What is Aural Rehab?
Aural rehab (AR), not to be confused with “oral rehab,” is a type of assessment and intervention focused on managing hearing loss. “Oral rehab” is not a thing, but “aural” and “oral” sound similar, so confusions may arise sometimes.
Individuals with hearing loss may face a variety of communicative challenges, and professionals can help guide their care.
AR can also be referred to as aural rehabilitation, auditory rehabilitation, hearing rehabilitation, rehabilitative audiology, and audiological rehabilitation.
Who Provides Aural Rehab?
Providing AR falls under the scope of both audiologists and speech-language pathologists (SLPs). Audiologists are responsible for screening, assessing, diagnosing, and treating individuals with hearing loss. This may include giving comprehensive auditory assessments, fitting and programming hearing aids and cochlear implants, and providing hearing device and assistive technology support.
SLPs may conduct hearing screenings, but do not perform full auditory evaluations. Having a hearing loss can impact an individual’s speech and/or language skills. If a hearing loss is suspected or present an SLP may also conduct a speech and language screening or a full diagnostic assessment if it is needed.
Both audiologists and SLPs may develop AR plans of care, which include indicating treatment services needed, evaluating the appropriate assistive technology to be used, counseling, and providing educational information as well.
Why is Aural Rehab Necessary?
Assessing hearing loss and being fitted with hearing aids or cochlear implants are immensely important, but they do not miraculously “solve” hearing loss problems. There are many components to hearing and communicating, and AR is a critical part of managing hearing loss.
What does Aural Rehab Treatment Include?
Assistive technology/Environmental Modifications
This can involve using FM systems and microphones. Individuals with hearing loss may also benefit from environmental modifications, such as sitting close to speakers and improving room acoustics (e.g., placing tennis balls on the bottom of desk chairs). Other modifications include having adequate lighting so individuals with hearing loss can speech read, which is sometimes referred to as lip reading, though there are some differences (more of this mentioned below).
This may include counseling both individuals with hearing loss and family members or caregivers, as hearing loss can have a big impact on the lives of those with it and the people they interact with regularly.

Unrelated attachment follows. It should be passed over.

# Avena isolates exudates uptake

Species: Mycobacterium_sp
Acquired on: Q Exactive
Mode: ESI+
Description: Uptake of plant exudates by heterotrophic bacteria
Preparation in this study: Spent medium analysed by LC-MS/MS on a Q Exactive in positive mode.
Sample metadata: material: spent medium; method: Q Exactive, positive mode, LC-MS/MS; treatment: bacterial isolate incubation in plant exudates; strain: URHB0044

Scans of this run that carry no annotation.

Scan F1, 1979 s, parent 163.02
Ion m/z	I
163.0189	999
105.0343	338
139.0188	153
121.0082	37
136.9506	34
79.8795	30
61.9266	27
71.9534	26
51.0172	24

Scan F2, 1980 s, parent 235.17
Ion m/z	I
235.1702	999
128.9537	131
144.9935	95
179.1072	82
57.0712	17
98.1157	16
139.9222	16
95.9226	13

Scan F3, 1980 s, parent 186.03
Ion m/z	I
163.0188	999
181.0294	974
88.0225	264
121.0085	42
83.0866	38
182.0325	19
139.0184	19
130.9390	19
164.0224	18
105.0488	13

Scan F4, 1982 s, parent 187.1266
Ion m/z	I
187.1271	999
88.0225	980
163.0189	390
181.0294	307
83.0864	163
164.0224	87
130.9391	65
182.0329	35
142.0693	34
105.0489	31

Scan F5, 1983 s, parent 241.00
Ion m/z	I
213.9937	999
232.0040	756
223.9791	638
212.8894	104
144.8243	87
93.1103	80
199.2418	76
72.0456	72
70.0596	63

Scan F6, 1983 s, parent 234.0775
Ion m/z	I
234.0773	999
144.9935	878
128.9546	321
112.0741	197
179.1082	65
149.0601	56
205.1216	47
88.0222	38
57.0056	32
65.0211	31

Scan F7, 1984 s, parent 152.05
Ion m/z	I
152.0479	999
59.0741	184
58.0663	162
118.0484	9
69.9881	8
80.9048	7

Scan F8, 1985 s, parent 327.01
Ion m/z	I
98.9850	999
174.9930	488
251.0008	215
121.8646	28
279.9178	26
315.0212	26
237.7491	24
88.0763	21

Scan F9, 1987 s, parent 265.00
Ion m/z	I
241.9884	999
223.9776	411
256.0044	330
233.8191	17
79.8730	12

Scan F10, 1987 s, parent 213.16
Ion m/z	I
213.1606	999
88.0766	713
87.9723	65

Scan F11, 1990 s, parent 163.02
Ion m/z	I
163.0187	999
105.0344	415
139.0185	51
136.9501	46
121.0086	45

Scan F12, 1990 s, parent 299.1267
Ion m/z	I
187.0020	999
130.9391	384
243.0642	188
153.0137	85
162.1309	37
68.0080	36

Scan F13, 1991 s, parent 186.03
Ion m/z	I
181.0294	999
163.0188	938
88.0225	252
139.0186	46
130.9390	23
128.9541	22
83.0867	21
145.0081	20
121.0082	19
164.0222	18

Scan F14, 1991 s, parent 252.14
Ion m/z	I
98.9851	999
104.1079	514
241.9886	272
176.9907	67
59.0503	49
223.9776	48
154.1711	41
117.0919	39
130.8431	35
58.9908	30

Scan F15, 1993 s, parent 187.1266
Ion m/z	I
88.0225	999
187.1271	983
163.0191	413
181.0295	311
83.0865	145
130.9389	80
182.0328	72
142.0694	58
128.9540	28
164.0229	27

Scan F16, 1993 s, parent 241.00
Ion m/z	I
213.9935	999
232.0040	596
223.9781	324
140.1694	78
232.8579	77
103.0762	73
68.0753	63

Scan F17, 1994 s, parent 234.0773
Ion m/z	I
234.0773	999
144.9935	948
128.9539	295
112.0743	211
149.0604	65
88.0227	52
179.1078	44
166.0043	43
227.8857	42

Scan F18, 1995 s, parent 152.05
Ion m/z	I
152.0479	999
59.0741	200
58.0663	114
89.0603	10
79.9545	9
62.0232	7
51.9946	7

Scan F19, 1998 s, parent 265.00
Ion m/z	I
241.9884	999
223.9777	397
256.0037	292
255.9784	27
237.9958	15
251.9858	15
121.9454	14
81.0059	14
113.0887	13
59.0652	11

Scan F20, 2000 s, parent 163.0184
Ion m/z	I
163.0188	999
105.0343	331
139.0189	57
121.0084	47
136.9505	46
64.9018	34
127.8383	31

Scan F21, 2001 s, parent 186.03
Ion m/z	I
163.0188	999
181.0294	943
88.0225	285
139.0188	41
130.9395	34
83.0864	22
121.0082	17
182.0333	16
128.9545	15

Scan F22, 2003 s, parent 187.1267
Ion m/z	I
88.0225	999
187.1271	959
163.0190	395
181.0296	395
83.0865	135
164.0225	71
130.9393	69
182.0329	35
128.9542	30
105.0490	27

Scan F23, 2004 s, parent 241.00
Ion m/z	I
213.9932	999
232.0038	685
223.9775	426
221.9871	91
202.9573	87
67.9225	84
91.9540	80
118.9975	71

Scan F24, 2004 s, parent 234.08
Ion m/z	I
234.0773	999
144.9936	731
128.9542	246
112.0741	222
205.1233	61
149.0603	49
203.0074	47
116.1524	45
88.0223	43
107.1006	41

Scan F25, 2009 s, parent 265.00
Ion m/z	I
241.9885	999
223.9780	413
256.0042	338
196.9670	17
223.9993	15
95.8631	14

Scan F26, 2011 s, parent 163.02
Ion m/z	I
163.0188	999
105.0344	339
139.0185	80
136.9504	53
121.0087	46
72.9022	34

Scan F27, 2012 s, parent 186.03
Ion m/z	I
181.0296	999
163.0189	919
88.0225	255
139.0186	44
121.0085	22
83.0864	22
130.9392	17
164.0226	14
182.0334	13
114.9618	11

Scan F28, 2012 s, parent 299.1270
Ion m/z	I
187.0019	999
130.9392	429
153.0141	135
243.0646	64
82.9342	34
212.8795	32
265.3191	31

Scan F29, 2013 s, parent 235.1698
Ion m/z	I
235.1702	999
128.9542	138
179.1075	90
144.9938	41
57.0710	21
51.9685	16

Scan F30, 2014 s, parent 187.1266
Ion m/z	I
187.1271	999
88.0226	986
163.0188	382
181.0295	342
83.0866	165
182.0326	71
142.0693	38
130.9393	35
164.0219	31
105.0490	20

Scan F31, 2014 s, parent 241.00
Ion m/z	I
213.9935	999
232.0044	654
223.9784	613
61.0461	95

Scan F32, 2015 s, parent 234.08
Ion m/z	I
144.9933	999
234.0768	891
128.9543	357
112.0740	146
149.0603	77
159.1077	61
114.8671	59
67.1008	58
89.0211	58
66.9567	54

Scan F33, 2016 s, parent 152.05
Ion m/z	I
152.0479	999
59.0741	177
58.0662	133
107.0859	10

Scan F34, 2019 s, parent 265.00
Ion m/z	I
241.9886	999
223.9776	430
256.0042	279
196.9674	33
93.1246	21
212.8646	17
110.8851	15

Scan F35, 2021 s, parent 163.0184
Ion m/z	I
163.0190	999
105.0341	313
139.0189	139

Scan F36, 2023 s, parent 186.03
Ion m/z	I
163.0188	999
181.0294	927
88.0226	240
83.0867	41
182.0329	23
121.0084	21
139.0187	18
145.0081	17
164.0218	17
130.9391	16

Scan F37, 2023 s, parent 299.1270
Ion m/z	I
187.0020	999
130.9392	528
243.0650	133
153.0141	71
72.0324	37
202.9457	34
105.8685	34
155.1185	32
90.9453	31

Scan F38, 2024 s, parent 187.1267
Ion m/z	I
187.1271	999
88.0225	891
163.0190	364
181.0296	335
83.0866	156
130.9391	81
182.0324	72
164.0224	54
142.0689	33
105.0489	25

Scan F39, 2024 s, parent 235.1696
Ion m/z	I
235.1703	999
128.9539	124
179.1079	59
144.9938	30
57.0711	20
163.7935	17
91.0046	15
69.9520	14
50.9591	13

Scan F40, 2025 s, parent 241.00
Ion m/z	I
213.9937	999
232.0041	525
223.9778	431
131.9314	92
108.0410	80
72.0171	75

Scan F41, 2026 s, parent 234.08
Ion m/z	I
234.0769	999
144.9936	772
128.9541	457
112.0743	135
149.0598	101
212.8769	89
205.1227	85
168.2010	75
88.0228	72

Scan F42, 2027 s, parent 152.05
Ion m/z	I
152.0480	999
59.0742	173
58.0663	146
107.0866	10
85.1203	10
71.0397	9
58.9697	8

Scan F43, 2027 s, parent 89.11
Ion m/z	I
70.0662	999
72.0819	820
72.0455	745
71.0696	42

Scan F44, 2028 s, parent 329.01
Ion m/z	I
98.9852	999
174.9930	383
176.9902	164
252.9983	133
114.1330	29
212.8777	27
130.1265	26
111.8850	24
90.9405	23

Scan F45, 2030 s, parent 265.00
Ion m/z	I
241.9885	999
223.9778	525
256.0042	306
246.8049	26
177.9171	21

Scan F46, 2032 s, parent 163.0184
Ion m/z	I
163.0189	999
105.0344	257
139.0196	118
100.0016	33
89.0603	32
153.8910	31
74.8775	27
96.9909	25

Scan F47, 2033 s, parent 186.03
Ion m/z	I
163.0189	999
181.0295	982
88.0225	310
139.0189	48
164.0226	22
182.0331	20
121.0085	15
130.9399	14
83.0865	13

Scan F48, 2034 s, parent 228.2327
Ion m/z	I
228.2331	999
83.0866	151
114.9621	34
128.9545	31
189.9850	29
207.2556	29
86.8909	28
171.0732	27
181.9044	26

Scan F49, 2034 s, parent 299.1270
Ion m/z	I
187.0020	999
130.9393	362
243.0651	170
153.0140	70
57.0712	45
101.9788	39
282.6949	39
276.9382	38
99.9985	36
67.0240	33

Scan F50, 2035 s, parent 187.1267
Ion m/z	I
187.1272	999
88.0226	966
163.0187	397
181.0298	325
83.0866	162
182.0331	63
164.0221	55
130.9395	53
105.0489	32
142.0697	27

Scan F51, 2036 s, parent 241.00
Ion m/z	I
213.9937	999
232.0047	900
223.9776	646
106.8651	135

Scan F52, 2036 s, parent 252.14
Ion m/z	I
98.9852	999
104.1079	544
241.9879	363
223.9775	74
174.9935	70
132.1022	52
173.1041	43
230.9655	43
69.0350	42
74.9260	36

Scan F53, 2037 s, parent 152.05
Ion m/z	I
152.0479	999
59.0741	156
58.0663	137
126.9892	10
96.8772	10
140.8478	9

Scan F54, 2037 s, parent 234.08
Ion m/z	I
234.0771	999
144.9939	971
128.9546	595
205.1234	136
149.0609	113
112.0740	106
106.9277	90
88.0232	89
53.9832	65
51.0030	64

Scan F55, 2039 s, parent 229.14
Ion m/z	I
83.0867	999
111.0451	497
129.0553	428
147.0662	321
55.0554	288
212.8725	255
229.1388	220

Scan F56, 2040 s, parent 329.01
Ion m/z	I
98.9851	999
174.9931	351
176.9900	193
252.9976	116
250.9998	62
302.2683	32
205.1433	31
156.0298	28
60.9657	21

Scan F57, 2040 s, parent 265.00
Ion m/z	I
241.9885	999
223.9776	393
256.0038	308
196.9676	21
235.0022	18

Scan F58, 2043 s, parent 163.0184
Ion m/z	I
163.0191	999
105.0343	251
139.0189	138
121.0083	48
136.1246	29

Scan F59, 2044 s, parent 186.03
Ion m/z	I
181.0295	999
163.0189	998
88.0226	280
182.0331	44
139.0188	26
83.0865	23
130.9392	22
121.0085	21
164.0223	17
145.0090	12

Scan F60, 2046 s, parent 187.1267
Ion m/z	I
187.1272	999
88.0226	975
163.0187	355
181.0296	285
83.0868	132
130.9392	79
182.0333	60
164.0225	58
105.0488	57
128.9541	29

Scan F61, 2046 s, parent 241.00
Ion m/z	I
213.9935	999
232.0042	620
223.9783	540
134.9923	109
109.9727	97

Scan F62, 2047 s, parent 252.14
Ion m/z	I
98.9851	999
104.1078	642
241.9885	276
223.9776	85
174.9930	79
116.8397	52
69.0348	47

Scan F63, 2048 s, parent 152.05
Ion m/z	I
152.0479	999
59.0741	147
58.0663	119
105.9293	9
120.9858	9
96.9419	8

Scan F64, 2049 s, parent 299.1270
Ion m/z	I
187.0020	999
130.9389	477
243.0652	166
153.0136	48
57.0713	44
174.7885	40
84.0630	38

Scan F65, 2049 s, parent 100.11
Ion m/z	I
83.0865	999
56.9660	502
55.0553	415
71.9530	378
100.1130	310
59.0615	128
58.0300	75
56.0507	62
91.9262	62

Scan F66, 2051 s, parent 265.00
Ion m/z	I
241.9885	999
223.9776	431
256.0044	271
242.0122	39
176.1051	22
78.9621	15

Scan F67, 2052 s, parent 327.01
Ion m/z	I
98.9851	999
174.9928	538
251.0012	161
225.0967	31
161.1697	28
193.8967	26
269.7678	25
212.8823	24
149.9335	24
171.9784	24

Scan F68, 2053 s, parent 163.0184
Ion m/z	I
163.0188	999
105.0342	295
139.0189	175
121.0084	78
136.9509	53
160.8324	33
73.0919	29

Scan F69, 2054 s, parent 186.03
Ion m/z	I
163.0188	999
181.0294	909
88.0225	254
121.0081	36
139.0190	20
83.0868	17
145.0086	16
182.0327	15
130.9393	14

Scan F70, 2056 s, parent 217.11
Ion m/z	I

This may also be provided to both individuals with hearing loss and family members or caregivers.
Education for individuals with hearing loss can involve:
- Learning and improving communication behaviors and strategies
- Modifying listening environments
- Employing self-advocacy skills
- Protecting hearing abilities
- Enhancing communication with others
As with all factors related to speech and language, it is important to always take into consideration the cultural and linguistic backgrounds of the individuals and families with whom you are working. This includes providing information in a way that can be understood, including using a translator or interpreter, respecting their choices and desires for assessment and treatment, and honoring their priorities.
What are AR Training Techniques?
There are multiple AR training techniques that SLPs may use with individuals with hearing loss. This includes auditory training, communication skills training, and speechreading.
The purpose of auditory training is to employ an individual’s preserved hearing abilities and help them identify, discriminate and comprehend sounds, words, and conversations. An analytic approach starts from the most basic awareness of sounds to understanding the meaning of a sound, then increasing in complexity from understanding sounds to words to sentences and beyond. For example, this may be hearing a sound, then learning it’s the “g” sound as in “go,” then understanding the difference between the word “go” and “sew,” and understanding the use of the word “go” in a sentence, e.g. “I want to go” means something different than “I want to sew.”
A synthetic approach starts at a more complex level and focuses on using context clues to hear and comprehend sounds and words. This may include looking at a picture or listening to a scenario, then identifying if it makes more sense that a sentence says, “I want to go” instead of “I want to sew.” The synthetic approach does use the analytic approach of identifying sounds in functional contexts, and often, auditory training uses a combination of both the analytic and synthetic approaches.
Communication Skills Training
There are various areas of focus within communication skills training, and specific targets depend on the individual and their skills and goals. Within communication skills training, an individual may work on one or more of the following skills:
- Resolving communication breakdowns
- Learning self-advocacy skills
- Improving pragmatic language skills
- Targeting speech areas (articulation and voice)
You have probably heard the term “lipreading” before, which is when you look at someone’s mouth when they’re speaking and use it to help decipher what they’re saying. Speechreading uses this AND other visual information to help understand the message of what someone is communicating. This includes paying attention to their lips but also their facial expressions and gestures as well.
Looking for more information about AR or hearing?
We hope you found this information in this article helpful. For other resources, check out our post on newborn hearing screenings, our question and answer post with an audiologist, and our question and answer post with a Teacher of the deaf.